Friday, September 4, 2009

A busy week of continued beginnings and renewed connections. It seems as thought the beginnings should be diminshing and the reconnecting increasing, but in fact they both seem to be increasing. It reminds of learning Hebrew in Israel 30 years ago. I set a goal that I would understand everything that was talked about at at the Friday meeting of the guys who worked together in the bananas. After a year, I understood everything, but then I realized that there were so many other conversations that I was not understanding. It seemed to spiral on upwards forever, until I came to a point of fluency or at least a level of professional and personal comfort with my fluency - to speak in public, write a book, counsel people etc. I can still learn more, but I am in a good place. Although I am confortable with hte process of reintegrating, feel real progress and rythym, I wonder how long. Is it forever? Are we always in the process of adaptation and integrating? Does this period just excentuate what was always present, or is this really a distinct period in our lives that will pass over time?

This week I attended a wedding on the kibbutz. The family story is way too complicated to share in blog, but like any public ritual it was a great oportunity to reflect on Israeli culture and the fascinating combinations and interactions that take place.

Both of the families live on kibbutz - one lives on my secular kibbutz and the other on a "religious kibbutz". I put both the woords "secular" and "religious" in parantheses because I do not accept the sterotypical defintions used for these differences in Jewish focus, but for now let's just say that this is an issue to return to. The bride had been born in an Orthodox family, but since her teenager years she has lived on my kibbutz and moved far away from Orthodox religious practices. The groom had grown up on an Orthodox kibbutz and had also moved away from an observant lifestyle.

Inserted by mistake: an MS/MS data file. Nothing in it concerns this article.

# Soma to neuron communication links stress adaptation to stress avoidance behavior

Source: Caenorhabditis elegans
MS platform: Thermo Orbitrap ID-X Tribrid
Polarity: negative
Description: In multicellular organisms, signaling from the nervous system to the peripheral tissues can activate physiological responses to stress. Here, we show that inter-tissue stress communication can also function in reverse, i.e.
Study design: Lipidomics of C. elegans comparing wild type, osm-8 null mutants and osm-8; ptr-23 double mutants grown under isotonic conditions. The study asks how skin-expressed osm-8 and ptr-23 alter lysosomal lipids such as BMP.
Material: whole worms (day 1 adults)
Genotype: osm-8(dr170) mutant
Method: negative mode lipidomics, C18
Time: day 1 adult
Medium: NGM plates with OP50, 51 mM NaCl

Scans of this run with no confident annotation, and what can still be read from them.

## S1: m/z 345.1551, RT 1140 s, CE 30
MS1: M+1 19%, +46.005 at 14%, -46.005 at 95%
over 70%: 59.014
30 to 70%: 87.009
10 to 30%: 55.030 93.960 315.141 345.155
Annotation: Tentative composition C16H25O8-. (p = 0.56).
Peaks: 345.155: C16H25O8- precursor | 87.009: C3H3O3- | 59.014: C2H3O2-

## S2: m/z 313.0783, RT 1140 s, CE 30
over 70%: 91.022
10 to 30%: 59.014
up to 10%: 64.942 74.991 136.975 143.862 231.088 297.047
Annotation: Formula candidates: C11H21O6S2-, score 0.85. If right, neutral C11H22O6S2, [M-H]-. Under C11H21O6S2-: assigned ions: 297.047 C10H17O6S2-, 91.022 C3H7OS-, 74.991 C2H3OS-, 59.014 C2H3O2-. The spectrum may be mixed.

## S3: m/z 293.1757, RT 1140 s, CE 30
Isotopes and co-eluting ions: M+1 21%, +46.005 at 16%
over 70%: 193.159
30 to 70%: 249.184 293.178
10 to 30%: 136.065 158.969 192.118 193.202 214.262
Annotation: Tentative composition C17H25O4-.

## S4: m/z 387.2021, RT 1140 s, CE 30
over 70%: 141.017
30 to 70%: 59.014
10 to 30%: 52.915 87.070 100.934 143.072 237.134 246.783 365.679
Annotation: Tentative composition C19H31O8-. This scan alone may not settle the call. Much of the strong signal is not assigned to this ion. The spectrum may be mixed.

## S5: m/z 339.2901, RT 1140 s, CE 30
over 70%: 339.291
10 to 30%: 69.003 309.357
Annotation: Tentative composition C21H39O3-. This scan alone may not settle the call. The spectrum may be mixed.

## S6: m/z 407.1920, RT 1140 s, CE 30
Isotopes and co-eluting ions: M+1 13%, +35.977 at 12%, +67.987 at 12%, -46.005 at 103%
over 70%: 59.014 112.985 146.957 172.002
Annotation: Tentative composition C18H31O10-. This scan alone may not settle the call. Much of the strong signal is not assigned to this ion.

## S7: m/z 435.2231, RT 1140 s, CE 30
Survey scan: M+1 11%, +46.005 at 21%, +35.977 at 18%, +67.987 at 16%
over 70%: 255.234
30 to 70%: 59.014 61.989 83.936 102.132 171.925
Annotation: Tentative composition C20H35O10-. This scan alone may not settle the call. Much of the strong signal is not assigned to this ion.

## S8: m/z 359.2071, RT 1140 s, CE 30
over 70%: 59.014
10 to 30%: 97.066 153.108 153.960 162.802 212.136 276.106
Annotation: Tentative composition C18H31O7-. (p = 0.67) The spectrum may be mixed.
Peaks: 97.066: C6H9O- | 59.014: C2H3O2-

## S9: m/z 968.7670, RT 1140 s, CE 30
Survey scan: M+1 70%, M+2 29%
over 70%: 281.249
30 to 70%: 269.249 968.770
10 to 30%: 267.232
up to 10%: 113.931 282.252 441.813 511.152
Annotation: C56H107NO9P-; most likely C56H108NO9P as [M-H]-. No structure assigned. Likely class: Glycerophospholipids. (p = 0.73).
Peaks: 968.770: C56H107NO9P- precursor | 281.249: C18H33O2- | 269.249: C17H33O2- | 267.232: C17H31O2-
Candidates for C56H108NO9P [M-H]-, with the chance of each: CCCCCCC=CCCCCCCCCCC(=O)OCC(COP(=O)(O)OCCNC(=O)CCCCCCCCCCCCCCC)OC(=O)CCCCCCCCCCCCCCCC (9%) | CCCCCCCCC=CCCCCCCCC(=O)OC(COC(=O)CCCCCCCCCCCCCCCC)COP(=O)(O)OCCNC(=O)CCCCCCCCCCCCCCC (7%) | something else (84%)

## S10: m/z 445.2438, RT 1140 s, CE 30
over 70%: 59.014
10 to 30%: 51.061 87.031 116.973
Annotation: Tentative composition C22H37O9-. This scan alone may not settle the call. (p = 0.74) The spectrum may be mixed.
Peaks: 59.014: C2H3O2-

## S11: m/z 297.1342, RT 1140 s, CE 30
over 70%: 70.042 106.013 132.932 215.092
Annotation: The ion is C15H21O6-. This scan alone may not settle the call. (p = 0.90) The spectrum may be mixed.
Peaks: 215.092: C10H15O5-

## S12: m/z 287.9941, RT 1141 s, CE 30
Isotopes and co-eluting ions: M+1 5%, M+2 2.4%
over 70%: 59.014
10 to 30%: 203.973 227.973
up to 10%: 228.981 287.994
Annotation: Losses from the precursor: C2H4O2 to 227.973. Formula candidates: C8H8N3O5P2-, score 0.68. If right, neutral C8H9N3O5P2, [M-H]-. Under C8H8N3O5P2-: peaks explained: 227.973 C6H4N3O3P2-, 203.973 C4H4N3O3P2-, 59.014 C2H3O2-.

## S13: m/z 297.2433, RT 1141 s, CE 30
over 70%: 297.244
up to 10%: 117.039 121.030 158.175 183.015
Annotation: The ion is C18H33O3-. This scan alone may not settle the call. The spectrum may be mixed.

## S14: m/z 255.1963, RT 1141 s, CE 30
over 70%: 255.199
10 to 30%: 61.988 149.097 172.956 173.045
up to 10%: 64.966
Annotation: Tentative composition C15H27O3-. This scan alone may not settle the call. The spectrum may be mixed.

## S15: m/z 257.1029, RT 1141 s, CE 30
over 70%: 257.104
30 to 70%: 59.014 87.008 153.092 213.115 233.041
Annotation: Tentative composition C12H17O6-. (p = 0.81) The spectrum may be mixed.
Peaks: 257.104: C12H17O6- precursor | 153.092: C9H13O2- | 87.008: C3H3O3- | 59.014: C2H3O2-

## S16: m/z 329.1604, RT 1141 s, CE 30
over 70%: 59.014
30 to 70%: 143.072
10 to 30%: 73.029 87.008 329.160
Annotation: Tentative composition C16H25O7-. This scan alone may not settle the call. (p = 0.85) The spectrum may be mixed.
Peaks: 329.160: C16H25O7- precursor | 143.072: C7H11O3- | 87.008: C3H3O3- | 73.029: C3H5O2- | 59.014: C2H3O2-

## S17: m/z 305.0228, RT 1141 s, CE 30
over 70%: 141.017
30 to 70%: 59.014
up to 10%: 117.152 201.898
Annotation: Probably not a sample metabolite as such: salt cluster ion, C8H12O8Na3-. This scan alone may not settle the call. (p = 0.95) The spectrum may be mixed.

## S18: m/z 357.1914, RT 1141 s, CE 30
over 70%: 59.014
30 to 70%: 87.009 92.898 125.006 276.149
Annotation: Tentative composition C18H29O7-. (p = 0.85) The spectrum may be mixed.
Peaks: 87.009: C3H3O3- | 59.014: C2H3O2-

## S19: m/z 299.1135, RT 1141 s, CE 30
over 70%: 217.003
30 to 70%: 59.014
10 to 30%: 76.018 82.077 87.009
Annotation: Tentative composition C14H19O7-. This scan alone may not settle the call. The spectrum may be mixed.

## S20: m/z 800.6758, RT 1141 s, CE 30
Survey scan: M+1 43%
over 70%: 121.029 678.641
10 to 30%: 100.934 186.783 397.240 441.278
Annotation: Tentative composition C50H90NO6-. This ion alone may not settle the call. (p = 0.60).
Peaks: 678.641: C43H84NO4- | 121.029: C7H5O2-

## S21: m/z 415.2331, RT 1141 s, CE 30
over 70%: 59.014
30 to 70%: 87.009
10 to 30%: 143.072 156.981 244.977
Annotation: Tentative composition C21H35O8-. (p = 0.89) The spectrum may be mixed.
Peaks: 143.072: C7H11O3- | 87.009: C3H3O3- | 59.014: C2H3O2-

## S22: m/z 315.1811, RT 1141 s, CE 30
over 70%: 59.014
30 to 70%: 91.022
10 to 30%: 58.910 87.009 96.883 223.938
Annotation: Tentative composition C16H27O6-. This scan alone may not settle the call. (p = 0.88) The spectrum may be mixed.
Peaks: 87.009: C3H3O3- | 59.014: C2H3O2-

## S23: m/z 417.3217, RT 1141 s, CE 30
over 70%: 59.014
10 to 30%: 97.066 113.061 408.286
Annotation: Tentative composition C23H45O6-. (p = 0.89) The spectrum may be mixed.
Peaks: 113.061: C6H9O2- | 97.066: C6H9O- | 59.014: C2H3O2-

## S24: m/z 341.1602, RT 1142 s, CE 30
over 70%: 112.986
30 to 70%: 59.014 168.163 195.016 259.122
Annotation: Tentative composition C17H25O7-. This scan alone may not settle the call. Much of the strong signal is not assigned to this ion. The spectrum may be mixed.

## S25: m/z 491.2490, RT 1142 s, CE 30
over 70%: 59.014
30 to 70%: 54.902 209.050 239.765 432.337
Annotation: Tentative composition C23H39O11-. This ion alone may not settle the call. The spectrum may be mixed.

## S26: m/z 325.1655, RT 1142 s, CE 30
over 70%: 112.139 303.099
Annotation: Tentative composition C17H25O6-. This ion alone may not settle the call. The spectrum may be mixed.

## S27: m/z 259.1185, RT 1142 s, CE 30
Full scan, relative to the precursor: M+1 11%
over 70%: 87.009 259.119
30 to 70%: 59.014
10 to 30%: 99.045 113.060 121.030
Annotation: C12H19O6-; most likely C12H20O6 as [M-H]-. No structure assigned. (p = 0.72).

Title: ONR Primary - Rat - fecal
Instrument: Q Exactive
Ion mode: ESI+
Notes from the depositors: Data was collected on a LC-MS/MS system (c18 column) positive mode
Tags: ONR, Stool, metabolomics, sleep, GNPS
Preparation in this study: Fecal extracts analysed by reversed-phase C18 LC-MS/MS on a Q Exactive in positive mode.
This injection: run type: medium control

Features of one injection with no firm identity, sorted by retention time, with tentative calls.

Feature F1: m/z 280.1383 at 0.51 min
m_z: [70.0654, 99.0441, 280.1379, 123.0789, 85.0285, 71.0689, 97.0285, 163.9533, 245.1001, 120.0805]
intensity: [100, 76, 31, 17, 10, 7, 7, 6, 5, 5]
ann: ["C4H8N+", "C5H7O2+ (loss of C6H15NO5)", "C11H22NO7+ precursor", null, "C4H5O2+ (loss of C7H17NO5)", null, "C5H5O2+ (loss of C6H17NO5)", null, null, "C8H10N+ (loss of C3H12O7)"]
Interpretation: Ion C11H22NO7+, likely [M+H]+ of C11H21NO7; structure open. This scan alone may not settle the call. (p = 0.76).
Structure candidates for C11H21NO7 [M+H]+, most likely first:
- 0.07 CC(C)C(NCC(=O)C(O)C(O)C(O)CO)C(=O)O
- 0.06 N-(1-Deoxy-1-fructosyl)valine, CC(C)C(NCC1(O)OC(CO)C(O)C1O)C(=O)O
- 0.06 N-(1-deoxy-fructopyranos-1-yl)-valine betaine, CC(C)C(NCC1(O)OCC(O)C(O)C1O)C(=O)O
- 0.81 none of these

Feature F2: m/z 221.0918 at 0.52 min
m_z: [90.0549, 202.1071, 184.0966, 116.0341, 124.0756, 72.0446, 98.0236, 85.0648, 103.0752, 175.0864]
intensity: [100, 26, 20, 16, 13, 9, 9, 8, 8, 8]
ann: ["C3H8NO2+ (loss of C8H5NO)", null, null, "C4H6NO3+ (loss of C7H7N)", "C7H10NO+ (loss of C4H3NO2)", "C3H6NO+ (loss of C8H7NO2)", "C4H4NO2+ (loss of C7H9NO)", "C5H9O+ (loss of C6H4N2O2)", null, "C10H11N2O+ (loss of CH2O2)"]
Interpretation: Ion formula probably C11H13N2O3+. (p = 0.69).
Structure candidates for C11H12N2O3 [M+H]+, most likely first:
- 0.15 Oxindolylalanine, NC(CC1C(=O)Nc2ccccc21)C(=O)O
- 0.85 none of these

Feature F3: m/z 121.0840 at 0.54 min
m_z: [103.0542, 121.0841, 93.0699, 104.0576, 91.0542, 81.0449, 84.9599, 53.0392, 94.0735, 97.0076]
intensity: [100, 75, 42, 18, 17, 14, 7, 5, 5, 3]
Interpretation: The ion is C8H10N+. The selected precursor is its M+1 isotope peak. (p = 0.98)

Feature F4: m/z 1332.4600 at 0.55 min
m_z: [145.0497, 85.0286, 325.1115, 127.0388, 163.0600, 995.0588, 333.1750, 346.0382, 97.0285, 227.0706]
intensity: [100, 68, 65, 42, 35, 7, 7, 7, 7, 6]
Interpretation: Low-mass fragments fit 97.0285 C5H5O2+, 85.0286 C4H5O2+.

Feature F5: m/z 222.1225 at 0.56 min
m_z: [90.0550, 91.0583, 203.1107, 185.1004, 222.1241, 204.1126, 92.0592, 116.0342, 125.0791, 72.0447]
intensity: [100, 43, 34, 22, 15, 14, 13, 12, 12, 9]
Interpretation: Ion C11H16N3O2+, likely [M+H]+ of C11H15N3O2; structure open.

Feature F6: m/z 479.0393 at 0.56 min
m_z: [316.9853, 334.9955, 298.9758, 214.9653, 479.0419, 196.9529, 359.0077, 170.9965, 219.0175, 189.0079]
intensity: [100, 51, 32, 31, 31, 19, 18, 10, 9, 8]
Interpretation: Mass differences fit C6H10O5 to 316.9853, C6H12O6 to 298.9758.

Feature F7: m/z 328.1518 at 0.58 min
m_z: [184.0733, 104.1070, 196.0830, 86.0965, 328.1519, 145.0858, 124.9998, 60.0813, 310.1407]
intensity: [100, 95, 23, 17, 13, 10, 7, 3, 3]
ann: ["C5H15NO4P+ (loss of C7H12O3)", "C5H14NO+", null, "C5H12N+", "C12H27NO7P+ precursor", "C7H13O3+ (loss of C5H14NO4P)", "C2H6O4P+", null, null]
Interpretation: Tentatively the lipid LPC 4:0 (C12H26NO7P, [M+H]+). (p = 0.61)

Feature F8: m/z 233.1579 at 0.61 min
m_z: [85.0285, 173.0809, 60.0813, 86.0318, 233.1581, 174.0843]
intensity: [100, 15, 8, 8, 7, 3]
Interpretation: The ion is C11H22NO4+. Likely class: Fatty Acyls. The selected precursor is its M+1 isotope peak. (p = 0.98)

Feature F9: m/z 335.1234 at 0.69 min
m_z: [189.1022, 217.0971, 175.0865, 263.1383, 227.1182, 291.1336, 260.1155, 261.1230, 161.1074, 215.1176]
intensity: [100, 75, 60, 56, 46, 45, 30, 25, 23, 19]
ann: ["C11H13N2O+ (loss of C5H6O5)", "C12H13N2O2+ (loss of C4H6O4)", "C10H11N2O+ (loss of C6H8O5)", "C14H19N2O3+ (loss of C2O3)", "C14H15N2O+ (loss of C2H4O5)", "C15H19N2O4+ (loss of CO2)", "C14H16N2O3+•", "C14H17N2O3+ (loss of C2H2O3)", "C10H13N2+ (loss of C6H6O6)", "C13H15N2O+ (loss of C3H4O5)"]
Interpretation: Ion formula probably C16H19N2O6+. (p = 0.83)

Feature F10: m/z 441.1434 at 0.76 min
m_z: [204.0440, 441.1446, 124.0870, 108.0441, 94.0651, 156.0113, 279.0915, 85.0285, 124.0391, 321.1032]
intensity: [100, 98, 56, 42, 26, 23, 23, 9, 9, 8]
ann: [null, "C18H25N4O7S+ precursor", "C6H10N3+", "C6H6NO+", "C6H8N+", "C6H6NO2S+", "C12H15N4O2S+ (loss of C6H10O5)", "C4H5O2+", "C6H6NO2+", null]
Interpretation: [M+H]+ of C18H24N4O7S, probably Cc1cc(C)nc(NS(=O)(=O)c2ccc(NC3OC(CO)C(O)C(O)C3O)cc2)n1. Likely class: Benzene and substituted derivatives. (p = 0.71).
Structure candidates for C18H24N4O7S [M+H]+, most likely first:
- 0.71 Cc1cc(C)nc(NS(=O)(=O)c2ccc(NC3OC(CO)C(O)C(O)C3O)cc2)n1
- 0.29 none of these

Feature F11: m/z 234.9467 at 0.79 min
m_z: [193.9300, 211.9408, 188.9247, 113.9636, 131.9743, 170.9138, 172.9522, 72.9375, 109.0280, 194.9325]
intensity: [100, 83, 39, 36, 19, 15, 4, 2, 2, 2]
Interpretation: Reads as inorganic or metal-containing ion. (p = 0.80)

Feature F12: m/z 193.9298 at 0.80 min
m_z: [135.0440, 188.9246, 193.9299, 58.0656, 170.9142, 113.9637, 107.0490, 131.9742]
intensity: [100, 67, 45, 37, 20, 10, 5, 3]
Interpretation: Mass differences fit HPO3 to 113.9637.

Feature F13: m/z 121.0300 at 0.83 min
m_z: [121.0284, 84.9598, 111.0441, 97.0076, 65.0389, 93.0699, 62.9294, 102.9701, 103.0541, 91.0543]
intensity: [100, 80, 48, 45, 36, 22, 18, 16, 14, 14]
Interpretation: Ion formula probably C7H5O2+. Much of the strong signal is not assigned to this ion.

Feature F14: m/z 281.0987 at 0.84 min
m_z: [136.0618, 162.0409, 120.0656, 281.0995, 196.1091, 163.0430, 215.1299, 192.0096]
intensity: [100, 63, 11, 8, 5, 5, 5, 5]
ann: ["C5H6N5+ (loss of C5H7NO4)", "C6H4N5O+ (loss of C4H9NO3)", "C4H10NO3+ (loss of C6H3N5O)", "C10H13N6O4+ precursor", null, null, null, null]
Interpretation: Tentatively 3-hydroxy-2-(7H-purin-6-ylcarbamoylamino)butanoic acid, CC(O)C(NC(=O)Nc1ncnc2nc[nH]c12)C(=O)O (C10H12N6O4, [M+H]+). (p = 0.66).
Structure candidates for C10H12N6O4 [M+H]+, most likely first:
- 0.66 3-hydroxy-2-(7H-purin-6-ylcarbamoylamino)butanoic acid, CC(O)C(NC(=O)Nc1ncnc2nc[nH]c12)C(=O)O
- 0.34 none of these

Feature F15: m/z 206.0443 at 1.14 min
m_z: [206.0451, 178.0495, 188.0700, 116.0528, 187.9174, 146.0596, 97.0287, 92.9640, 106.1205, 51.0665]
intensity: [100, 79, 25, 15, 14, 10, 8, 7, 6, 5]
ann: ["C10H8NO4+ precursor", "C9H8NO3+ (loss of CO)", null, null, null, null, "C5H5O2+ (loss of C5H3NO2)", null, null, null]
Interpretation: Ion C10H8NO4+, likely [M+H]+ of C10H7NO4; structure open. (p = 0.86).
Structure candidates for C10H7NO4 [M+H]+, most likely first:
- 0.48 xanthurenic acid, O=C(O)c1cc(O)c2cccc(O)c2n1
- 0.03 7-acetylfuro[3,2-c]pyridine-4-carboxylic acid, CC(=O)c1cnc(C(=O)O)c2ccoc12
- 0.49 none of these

The wedding took place outdoors in a beautiful garden adjacent to the kibbutz swimming pool (closed for the evening) with the sound of the sea in the background and the kibbutz made Ferris wheel carting excited children up into the sky.

The music seemed to say alot about the background - an eclectic mixture of the Eagles singing "Hotel California", a modern day klezmer group song, Shlomo Artzi singing some old Hebrew classics - all this before they interrupted the reggae background to announce that the guest were invited to the chupa.

If all of this cultural diversity was a bit much for the mostly modern Orthodox crowd, they did not show any discomfort. In fact many of them swayed with the reggae even as they readied themselves for the Sheva Brachot. Of course, after the ceremony the the traditional "Sisu Ve' Simcha" were sung .

Often we feel here, and portay ourselves to others, as living in worlds in which the Orthodox and the non-Orthodox are seperated by walls. There is more than a small amount of truth to that depiction, but there is also is also much that brings us together and allows to worlds and their representatives to intermingle happily on the wedding lawn and feel the joy of another couple starting out on their collective path.

Of course, if we had talked politics, it would have been different, but for everything there is a time and a place and I am happy that we were there together.

I also learned about the current standards of present giving. There is a complicated formula based on the number of people, closeness to the bride/groom and level of involvement that dictate the appropriate sum. In fact, I learned that there is a web site that allows you to answer a number of questions and it will give you the appropriate sum. It feels very impersonal, but it is politically correct and that is important here too.

Tonight we will go to Friday night services at a Conservative synagigue i Zichron Yaakov. I will write about that and maybe about "religious" and "secular" on Sunday. Shabbat is for resting - and oh yes going to the beach!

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